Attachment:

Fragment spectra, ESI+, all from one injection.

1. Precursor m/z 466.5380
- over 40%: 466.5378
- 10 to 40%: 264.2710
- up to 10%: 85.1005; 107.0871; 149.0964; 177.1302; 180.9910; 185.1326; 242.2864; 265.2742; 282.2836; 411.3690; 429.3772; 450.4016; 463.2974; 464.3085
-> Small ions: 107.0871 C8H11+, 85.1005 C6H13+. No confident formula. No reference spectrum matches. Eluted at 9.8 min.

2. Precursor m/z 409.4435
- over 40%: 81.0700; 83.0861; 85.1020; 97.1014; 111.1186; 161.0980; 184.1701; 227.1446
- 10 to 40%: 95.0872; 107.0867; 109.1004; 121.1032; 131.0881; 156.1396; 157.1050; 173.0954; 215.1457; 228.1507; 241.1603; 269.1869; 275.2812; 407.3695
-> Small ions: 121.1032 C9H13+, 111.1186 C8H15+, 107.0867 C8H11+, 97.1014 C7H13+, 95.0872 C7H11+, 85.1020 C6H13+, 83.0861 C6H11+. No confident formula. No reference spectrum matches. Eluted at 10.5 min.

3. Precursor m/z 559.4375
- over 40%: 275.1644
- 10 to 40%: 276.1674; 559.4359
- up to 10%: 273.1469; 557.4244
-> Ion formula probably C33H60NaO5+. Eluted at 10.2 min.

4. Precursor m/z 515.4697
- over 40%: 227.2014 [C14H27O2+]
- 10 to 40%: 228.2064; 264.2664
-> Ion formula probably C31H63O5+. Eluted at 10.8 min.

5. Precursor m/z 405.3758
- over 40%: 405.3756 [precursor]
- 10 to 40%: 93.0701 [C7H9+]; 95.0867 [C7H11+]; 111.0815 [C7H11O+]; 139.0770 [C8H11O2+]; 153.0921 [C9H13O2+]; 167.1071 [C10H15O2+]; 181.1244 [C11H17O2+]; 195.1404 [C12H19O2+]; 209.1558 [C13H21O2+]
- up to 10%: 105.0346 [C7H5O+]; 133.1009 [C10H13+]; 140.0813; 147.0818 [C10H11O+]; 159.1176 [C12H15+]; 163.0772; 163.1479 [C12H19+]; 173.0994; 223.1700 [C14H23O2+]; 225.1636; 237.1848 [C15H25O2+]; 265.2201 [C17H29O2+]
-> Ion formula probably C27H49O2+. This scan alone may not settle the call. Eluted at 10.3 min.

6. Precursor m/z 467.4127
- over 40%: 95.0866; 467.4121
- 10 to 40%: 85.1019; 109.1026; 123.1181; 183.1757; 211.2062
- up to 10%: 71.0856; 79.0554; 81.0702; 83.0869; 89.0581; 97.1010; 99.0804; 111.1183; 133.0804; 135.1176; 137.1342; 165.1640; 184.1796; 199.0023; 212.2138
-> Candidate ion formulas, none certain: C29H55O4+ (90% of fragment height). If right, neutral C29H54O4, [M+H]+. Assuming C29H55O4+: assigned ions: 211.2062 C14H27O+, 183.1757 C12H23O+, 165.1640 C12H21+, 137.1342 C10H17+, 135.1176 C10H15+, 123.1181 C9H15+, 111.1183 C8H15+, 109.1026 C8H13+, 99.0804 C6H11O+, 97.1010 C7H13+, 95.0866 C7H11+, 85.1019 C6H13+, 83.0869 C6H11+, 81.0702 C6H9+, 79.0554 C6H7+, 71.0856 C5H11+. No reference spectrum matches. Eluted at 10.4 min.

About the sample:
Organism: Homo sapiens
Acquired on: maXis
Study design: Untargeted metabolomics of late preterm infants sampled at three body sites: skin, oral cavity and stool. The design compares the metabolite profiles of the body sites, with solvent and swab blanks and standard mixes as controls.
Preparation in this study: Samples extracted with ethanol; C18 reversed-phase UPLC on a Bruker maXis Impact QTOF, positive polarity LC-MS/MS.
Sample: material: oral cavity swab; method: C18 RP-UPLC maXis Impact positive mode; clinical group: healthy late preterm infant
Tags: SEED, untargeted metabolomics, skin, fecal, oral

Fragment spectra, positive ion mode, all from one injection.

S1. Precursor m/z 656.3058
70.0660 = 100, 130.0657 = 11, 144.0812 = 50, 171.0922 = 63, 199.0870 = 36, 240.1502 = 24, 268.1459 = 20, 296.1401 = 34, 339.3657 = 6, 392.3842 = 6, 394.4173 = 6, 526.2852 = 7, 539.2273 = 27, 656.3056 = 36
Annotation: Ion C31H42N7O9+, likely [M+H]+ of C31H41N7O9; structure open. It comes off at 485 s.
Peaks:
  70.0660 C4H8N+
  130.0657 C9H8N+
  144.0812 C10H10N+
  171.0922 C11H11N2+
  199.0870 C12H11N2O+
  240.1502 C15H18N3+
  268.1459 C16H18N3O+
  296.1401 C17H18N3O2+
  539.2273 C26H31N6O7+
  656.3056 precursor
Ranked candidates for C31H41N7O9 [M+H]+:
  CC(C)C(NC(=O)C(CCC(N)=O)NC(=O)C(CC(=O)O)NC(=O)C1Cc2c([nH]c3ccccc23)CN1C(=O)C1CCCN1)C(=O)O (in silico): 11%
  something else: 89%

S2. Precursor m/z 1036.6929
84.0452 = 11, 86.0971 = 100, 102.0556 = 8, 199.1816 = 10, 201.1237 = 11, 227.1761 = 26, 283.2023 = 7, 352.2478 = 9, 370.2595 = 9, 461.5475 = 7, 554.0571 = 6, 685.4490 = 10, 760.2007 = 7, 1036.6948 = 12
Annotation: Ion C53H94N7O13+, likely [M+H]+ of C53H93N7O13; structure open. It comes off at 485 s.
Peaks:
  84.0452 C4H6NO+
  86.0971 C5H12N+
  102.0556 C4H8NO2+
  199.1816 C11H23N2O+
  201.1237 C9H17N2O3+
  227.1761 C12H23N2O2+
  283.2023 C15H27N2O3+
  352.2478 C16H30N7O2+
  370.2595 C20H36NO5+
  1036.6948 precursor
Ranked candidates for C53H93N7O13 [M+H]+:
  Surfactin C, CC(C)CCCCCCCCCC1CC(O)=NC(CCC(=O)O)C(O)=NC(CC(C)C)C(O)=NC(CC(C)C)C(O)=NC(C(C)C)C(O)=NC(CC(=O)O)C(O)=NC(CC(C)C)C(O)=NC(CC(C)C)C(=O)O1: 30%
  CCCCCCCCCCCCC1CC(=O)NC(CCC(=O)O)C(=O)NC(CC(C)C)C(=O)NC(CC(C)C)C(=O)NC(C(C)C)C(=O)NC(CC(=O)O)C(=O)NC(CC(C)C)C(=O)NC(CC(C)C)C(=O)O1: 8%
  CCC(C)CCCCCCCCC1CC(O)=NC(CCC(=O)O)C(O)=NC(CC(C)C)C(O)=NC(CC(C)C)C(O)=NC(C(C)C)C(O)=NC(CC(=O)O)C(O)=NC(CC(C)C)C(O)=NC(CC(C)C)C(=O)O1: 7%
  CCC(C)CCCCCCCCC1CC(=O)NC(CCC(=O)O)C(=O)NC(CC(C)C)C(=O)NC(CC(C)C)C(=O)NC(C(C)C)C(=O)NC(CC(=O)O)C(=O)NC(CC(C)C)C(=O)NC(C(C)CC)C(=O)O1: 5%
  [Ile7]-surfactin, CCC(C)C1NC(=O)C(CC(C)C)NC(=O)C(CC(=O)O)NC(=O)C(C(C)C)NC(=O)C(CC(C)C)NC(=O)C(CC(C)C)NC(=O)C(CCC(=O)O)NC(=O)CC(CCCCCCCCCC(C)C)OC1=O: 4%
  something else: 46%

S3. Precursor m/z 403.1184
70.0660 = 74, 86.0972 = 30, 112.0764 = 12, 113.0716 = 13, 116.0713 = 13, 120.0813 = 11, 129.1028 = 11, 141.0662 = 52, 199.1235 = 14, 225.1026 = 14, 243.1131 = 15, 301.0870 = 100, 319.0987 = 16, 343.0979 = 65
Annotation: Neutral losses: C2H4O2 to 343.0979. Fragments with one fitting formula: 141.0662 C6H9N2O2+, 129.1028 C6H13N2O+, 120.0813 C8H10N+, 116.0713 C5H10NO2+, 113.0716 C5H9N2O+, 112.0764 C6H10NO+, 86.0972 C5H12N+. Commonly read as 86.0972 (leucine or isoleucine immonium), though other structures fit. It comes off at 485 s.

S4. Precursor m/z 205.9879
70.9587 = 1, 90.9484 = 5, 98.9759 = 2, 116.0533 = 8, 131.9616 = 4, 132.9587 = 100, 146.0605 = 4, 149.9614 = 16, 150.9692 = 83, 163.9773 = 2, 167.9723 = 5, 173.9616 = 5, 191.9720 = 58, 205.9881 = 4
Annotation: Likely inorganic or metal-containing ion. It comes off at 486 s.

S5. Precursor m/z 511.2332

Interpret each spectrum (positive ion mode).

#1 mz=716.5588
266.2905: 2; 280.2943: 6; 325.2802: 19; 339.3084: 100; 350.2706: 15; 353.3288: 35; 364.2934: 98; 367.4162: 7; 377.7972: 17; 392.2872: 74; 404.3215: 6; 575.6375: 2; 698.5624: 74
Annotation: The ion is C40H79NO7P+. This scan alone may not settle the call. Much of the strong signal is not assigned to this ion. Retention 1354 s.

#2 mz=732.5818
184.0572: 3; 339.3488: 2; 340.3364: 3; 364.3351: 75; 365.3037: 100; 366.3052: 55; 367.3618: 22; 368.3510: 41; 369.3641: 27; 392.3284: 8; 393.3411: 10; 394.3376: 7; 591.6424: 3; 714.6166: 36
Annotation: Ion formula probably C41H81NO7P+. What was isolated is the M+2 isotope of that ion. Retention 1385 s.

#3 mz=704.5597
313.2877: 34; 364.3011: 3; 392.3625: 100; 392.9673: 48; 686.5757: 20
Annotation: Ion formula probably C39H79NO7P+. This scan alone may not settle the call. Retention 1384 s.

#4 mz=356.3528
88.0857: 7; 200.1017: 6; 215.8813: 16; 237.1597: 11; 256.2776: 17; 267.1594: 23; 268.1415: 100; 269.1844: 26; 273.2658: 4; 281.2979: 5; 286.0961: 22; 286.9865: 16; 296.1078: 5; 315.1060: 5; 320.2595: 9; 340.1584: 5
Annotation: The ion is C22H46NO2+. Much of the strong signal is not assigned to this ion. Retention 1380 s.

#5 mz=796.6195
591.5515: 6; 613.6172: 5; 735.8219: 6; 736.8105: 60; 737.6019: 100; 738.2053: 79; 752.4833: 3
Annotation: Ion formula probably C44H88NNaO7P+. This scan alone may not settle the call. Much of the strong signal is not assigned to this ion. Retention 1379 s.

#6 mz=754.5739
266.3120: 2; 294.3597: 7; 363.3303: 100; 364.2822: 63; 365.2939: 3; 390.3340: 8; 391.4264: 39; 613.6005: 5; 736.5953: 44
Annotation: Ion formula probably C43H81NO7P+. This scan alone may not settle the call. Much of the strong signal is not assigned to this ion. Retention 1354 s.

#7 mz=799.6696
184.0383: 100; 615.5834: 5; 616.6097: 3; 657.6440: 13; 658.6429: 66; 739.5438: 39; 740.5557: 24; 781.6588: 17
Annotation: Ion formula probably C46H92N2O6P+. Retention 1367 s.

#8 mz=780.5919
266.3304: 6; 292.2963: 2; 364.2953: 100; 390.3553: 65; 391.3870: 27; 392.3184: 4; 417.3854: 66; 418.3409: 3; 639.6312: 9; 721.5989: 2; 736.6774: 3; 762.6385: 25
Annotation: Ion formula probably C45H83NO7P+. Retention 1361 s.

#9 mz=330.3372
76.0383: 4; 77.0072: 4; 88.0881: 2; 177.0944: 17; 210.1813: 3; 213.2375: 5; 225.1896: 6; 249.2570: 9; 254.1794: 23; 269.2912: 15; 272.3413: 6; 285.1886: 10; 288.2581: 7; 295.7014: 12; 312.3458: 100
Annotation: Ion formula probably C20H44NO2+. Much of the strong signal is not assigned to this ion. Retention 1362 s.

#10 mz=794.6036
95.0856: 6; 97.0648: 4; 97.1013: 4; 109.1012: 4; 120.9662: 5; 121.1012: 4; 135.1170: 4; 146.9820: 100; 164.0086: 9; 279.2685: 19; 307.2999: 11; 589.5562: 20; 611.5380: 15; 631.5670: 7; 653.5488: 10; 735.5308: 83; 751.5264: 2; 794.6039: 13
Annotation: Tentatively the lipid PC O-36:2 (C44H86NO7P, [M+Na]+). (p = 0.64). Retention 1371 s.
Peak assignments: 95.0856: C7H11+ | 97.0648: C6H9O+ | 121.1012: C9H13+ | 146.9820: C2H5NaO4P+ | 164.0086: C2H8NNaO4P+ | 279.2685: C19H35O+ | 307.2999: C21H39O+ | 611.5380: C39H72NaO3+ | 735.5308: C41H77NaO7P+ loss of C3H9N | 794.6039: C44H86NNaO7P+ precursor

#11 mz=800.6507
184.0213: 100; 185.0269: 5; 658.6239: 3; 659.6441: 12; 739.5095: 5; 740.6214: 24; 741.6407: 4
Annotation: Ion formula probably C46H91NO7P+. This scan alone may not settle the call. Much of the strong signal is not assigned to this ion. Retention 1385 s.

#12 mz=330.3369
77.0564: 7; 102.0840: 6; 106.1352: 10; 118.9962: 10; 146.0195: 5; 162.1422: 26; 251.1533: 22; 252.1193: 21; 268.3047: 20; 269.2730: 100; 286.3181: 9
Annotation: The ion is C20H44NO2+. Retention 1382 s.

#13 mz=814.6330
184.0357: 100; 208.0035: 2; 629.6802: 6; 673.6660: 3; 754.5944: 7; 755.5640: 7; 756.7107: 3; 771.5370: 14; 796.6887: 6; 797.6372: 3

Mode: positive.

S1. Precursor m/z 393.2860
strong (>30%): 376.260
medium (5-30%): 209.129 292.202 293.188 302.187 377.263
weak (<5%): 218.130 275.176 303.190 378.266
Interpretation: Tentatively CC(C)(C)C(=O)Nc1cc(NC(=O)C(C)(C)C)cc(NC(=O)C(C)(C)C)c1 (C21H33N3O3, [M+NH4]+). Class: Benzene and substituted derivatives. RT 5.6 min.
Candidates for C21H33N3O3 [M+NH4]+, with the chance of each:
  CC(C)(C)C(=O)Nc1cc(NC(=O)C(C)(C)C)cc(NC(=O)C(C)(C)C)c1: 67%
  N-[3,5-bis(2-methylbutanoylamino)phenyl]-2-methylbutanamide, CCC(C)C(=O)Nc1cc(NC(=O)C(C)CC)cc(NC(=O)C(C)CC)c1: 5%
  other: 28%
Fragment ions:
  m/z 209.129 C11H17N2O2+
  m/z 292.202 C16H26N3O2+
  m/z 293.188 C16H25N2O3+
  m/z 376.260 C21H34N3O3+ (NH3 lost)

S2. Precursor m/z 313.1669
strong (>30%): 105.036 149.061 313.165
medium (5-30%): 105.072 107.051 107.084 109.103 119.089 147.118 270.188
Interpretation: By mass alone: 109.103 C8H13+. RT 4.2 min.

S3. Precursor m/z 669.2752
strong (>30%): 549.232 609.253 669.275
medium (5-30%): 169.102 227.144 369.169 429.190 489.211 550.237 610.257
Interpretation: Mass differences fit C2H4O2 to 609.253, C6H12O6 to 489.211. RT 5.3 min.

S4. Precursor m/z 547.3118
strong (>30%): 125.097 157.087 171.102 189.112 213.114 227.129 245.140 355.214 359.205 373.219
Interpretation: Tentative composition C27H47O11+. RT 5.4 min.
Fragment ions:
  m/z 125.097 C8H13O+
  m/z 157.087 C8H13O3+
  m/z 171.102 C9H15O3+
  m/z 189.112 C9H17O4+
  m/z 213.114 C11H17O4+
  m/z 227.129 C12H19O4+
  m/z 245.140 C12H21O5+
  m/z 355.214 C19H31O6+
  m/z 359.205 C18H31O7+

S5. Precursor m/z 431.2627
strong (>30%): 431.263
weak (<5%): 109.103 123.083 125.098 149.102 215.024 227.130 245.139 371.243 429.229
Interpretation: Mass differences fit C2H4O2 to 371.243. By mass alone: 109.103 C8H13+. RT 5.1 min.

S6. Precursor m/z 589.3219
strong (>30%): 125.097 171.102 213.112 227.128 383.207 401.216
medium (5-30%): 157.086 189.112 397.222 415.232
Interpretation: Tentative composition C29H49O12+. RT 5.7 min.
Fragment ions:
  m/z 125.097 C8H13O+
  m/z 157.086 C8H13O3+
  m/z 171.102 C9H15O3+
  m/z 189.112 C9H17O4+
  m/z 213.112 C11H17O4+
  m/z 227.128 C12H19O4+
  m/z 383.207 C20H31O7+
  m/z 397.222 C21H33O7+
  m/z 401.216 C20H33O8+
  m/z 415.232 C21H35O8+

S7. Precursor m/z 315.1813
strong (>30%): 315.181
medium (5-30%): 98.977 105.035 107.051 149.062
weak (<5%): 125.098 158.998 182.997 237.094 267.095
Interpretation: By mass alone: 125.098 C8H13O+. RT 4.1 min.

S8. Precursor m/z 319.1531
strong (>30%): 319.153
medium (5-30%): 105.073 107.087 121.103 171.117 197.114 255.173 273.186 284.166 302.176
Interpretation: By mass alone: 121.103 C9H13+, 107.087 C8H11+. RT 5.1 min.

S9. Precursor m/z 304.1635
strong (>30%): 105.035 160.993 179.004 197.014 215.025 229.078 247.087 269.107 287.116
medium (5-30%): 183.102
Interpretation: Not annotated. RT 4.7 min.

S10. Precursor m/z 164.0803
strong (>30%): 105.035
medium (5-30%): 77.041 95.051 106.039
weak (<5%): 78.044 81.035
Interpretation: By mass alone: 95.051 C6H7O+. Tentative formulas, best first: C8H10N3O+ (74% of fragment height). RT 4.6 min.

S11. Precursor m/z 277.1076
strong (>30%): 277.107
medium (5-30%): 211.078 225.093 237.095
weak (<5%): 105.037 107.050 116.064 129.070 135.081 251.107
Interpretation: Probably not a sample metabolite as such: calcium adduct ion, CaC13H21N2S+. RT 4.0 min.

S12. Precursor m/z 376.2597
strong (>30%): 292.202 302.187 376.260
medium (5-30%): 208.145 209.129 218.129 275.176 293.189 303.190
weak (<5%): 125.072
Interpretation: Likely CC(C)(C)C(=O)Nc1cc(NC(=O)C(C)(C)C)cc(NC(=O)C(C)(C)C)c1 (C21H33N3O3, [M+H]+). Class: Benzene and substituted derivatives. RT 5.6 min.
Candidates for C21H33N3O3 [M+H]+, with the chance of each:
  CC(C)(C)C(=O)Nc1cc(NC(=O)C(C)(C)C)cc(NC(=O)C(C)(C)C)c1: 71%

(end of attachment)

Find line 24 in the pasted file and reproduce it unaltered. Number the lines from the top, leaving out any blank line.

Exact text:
-> Ion formula probably C27H49O2+. This scan alone may not settle the call. Eluted at 10.3 min.